In the old days, you’d often have to travel and serve as someone’s apprentice if you wanted to change careers.
Now, e-learning makes getting educated about something new a lot faster and simpler.
In order to sharpen his skills for his new career as the founder of holosfitness.com, a social-networking site for fitness buffs, 31-year-old Greg Stallkamp enrolled in Northwestern University’s Kellogg School of Management. But his M.B.A. curriculum focuses on learning about traditional management issues in the traditional way. So to get a leg up in the fast-paced world of online business, Mr. Stallkamp turned to the Internet as well.
"I constantly attend Webinars run by news outlets and government organizations about entrepreneurship, small businesses, public relations, and social networking, and most of the time they are much more valuable than a three-hour class at Kellogg," he says. And while his classwork teaches conceptual frameworks that can be used in the long term, Mr. Stallkamp says, he always "comes away from a Webinar with information that I can put to immediate use."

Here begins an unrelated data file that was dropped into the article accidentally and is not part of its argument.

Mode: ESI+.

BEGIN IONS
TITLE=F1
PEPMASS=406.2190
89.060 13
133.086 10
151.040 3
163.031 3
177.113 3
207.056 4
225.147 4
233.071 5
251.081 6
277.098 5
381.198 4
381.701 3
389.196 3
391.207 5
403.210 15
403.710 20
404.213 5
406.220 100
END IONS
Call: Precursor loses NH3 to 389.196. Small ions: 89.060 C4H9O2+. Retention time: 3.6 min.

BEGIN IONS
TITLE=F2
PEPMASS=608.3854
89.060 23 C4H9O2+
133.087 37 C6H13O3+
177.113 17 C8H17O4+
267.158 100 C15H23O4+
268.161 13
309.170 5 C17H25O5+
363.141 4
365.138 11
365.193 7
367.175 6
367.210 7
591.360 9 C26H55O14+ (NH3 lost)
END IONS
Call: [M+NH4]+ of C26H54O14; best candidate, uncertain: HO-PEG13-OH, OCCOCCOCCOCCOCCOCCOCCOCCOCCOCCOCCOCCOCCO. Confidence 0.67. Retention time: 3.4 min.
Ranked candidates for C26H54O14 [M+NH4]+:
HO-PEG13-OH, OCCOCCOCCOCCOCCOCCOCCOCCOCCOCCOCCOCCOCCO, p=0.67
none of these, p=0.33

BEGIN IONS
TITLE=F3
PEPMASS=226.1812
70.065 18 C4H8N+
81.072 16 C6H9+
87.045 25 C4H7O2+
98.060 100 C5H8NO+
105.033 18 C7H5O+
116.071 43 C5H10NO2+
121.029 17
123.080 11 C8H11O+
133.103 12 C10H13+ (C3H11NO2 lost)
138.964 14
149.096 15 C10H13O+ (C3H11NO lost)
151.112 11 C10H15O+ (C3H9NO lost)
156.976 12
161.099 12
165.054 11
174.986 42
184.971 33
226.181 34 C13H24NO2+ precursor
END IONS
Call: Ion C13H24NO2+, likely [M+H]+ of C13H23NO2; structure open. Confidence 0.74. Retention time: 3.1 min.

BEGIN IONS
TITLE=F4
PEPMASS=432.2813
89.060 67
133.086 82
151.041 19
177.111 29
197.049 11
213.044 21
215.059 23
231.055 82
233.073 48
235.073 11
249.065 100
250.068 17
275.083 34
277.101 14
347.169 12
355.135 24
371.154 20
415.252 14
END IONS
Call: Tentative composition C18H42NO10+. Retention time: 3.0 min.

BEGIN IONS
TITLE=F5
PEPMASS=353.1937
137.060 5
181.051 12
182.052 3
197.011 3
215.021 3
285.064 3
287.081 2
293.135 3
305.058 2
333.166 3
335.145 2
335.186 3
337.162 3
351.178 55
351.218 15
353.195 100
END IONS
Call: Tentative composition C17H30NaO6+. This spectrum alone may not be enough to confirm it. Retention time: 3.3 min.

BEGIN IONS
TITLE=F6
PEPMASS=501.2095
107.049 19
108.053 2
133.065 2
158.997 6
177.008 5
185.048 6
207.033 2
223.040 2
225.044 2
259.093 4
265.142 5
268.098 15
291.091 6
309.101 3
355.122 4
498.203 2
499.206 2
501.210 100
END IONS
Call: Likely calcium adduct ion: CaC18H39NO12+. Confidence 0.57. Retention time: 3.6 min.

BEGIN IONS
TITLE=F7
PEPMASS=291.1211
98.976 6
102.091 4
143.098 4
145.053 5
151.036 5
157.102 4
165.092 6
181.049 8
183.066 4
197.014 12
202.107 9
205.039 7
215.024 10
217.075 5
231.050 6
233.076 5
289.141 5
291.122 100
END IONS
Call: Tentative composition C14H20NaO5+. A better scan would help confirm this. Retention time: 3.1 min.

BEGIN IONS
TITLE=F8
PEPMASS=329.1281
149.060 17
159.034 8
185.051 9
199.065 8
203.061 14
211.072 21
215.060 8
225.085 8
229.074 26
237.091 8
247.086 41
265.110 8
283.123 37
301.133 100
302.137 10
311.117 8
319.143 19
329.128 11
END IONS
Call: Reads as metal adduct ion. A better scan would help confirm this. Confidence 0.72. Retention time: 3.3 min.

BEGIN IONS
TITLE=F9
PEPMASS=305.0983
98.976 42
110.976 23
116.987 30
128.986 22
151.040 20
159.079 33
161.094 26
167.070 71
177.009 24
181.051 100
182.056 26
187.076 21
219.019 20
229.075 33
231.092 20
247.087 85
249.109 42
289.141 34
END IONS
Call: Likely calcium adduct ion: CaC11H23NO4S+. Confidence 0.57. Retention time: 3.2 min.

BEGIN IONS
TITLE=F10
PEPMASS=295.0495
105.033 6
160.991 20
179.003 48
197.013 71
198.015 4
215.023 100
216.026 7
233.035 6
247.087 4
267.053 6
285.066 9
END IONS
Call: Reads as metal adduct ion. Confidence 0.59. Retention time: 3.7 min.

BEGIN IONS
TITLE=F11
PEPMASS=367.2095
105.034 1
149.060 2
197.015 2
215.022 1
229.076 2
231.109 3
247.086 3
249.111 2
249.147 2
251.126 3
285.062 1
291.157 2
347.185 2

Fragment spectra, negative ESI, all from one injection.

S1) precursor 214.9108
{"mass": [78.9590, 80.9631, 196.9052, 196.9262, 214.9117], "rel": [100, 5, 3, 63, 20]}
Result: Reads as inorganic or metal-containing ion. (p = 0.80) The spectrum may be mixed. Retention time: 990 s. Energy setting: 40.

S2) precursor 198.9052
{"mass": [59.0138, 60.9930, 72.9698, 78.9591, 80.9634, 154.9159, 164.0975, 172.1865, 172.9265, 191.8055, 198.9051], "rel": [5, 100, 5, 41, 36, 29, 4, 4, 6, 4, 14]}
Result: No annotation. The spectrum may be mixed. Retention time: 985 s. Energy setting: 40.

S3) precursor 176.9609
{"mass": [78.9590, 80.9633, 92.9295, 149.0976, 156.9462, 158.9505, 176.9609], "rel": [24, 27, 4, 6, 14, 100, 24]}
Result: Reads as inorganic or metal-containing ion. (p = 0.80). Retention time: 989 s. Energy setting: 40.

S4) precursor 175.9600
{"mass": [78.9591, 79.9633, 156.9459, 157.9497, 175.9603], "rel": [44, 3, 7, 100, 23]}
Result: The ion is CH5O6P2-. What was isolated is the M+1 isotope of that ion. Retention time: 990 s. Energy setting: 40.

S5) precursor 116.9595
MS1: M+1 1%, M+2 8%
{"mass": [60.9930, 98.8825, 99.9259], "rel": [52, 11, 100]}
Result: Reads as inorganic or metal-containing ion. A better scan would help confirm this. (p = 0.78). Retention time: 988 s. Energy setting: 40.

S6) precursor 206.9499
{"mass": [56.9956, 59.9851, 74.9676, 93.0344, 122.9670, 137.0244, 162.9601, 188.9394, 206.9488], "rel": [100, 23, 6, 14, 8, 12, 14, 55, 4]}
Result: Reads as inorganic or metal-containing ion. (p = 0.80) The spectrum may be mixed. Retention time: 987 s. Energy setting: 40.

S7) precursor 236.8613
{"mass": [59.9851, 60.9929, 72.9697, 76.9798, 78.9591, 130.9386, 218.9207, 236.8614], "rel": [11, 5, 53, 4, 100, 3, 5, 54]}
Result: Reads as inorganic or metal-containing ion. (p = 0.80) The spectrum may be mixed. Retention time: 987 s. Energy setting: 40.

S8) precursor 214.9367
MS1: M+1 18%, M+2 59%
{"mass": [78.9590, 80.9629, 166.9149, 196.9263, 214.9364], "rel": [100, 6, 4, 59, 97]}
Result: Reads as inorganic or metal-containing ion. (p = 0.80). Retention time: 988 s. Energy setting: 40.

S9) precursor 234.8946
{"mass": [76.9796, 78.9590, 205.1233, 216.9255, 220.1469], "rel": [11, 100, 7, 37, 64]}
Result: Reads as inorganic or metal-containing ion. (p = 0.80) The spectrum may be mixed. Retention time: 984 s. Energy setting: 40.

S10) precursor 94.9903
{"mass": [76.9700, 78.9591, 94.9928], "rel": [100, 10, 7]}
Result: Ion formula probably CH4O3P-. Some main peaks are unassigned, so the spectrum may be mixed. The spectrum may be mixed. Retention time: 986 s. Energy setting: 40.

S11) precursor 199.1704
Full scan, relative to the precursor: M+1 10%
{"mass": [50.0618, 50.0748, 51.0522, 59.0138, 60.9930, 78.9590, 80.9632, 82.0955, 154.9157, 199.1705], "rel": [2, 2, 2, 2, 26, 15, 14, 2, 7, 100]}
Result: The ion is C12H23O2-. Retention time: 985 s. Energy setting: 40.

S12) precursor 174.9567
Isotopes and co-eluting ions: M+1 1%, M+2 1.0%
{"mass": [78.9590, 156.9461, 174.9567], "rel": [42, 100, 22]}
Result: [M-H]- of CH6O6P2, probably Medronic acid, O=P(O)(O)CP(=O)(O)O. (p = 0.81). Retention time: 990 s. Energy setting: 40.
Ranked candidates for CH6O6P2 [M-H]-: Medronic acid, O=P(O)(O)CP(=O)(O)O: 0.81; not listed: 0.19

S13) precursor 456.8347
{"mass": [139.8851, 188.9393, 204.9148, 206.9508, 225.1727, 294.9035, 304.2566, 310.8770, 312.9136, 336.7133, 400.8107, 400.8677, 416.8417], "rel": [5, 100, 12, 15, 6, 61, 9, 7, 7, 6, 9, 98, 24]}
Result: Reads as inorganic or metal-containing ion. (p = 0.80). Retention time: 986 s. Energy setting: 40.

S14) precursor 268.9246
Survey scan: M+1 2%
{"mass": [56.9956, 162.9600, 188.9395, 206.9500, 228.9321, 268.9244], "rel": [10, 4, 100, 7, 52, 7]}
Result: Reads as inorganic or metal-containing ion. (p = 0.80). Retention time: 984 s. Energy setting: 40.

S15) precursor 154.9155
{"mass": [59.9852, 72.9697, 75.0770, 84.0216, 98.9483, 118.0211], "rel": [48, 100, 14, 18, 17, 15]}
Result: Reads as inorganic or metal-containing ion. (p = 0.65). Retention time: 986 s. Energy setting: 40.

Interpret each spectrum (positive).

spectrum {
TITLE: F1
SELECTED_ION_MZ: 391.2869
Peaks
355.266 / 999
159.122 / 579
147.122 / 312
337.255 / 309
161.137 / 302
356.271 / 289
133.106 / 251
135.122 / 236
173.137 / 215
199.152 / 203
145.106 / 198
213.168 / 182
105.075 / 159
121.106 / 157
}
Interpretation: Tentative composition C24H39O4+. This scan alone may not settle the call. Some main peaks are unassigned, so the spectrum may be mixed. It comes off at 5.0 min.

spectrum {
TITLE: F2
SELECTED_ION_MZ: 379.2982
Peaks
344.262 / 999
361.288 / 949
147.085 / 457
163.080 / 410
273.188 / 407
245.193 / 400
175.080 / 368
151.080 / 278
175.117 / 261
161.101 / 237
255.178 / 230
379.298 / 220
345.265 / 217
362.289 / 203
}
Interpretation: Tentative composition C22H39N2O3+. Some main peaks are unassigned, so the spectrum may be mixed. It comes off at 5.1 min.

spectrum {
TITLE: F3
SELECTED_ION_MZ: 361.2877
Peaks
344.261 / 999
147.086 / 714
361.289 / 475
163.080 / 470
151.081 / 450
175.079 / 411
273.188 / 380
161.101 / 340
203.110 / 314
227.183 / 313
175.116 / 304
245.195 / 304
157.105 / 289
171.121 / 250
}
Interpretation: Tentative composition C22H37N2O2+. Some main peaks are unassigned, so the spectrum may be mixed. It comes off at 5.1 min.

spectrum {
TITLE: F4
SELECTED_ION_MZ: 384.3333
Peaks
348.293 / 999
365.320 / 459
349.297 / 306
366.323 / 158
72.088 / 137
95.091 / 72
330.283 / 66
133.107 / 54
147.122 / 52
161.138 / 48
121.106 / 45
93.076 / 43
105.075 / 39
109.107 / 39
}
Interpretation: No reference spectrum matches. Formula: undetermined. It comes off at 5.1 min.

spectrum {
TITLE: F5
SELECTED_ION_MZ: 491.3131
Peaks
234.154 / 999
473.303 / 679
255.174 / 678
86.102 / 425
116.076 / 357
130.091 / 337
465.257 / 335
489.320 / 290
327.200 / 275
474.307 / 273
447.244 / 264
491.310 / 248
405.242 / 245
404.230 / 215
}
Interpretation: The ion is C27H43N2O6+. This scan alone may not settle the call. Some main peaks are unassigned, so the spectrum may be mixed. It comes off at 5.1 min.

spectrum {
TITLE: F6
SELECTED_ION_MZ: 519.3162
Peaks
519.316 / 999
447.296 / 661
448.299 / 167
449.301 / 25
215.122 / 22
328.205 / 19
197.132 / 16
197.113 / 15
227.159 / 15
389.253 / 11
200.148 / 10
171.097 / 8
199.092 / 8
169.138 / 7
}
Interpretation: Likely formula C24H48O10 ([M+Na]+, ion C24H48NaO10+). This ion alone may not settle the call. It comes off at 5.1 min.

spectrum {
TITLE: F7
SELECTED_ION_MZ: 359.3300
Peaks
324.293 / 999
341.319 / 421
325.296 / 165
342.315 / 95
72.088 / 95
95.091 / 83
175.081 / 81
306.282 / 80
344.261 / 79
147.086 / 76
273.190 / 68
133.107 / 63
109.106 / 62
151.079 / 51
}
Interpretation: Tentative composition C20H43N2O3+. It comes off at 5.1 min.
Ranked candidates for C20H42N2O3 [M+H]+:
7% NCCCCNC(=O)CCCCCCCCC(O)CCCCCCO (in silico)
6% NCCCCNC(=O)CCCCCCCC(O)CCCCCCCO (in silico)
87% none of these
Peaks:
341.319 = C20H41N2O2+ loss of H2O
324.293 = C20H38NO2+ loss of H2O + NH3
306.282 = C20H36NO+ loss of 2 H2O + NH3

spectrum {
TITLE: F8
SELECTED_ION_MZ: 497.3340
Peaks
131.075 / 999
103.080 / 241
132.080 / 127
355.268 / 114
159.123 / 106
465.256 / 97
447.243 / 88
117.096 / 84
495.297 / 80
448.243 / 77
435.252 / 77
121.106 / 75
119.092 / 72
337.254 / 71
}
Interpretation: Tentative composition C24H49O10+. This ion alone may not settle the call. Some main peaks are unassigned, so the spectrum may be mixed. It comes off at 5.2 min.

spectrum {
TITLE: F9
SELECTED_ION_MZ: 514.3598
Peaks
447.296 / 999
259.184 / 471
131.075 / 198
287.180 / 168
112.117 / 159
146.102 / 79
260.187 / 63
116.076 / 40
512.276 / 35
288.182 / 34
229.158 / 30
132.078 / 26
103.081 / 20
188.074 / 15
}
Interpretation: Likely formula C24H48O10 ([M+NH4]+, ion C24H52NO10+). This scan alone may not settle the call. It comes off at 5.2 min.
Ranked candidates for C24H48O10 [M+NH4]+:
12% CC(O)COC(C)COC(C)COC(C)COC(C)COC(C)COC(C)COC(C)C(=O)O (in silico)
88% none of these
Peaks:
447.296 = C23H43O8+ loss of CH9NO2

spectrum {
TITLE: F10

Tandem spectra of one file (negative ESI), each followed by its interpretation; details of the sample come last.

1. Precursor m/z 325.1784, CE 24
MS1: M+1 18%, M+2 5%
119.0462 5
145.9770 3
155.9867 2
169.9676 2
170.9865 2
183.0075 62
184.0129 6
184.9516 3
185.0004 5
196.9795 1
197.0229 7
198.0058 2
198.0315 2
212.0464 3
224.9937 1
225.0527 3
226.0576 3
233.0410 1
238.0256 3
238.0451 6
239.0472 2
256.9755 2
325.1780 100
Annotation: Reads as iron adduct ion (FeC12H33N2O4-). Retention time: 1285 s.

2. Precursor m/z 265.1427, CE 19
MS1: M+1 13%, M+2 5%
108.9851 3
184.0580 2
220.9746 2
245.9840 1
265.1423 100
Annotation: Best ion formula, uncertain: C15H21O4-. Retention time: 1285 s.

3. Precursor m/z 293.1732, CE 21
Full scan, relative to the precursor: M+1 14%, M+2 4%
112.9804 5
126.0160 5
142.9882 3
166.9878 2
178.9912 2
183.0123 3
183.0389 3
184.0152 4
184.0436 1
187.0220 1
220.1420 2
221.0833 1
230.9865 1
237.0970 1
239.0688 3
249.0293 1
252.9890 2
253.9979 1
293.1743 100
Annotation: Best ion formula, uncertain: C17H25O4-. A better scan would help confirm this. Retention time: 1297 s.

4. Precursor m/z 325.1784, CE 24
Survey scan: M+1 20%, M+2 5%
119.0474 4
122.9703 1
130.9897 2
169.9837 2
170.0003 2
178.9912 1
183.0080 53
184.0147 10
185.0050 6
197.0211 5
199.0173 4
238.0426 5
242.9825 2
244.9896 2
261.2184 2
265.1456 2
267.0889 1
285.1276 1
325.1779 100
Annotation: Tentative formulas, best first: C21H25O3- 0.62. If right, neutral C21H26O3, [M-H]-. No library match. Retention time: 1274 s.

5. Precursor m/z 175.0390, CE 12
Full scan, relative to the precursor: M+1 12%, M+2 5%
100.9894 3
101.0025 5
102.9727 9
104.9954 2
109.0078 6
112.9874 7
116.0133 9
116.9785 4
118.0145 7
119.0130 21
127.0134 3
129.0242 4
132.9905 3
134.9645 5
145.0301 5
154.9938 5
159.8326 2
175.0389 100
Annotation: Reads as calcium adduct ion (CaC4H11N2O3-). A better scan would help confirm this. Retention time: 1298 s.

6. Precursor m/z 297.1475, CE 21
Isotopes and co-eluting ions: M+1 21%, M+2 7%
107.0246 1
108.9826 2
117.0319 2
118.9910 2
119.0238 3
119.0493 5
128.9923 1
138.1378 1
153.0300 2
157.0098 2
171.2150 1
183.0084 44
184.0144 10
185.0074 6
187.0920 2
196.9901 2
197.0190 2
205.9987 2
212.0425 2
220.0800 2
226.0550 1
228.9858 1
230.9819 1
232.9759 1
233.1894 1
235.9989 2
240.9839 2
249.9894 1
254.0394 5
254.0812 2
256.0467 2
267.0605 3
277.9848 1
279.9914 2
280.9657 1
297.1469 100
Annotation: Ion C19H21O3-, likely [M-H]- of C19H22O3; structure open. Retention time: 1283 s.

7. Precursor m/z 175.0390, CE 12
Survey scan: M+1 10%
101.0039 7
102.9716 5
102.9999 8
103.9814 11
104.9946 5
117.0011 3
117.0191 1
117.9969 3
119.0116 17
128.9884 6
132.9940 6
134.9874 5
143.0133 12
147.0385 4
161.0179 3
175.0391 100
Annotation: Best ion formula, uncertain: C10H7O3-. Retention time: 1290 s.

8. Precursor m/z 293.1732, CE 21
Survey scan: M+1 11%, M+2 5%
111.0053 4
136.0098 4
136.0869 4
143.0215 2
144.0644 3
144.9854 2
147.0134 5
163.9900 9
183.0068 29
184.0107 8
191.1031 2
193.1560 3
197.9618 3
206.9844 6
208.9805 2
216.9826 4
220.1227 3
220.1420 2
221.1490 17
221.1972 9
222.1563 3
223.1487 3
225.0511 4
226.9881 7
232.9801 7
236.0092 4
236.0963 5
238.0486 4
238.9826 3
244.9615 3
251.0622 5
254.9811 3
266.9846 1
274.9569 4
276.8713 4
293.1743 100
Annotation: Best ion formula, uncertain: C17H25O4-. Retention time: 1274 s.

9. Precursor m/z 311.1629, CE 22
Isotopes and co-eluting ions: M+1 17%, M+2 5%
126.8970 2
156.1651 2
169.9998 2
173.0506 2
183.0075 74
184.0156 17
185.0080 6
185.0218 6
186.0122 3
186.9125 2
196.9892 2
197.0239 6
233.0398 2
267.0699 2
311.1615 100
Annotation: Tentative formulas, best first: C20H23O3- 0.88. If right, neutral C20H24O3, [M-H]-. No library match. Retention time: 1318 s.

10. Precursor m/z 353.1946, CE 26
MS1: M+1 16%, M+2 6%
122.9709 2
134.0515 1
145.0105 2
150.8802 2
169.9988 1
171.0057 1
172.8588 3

The main advantage of e-learning is that you can do it on your own time. Advanced learners can whiz past topics they already know, while novices can progress through new content at their own pace.
Lower cost is a benefit too. Even comprehensive e-learning programs, such as those offered by the University of Phoenix, typically cost less than traditional degree programs.
A 10-credit certificate program in health-care informatics, a new field combining health care and technology, runs just over $6,000, for example.
"E-learning creates an atmosphere that is a perfect complement to your current job, as opposed to traditional learning methods that require full-time attention," says Paul Pignataro, founder and chief executive of the Analyst Exchange, a New York firm that provides Web-based financial training.
Easily Digested Information
E-learning comes in all shapes and sizes, but Mr. Pignataro says some methods are more effective. "Learning is maximized when digested in 45-minute sessions as opposed to eight- to 10-hour blocks," he says. "Shorter sessions give people the ability to process the information at hand and apply it to their everyday jobs as they are learning it."
Online learning isn’t for everyone, however. Distance coursework relies on online multimedia tools to simulate in-person lectures and tests, so you have to be self-motivated to make it work.
Some people are more naturally spurred to action by being physically surrounded by fellow students.
To find e-learning options, tap professional associations in your target industry, media outlets that cover your area and government entities that support people in your line of work. If you seek a degree program, do an online search — just make sure your target institutions are accredited.
If you’ve never tried e-learning before, consider an audition. If career reinvention is on your agenda, you can check out my Webinar.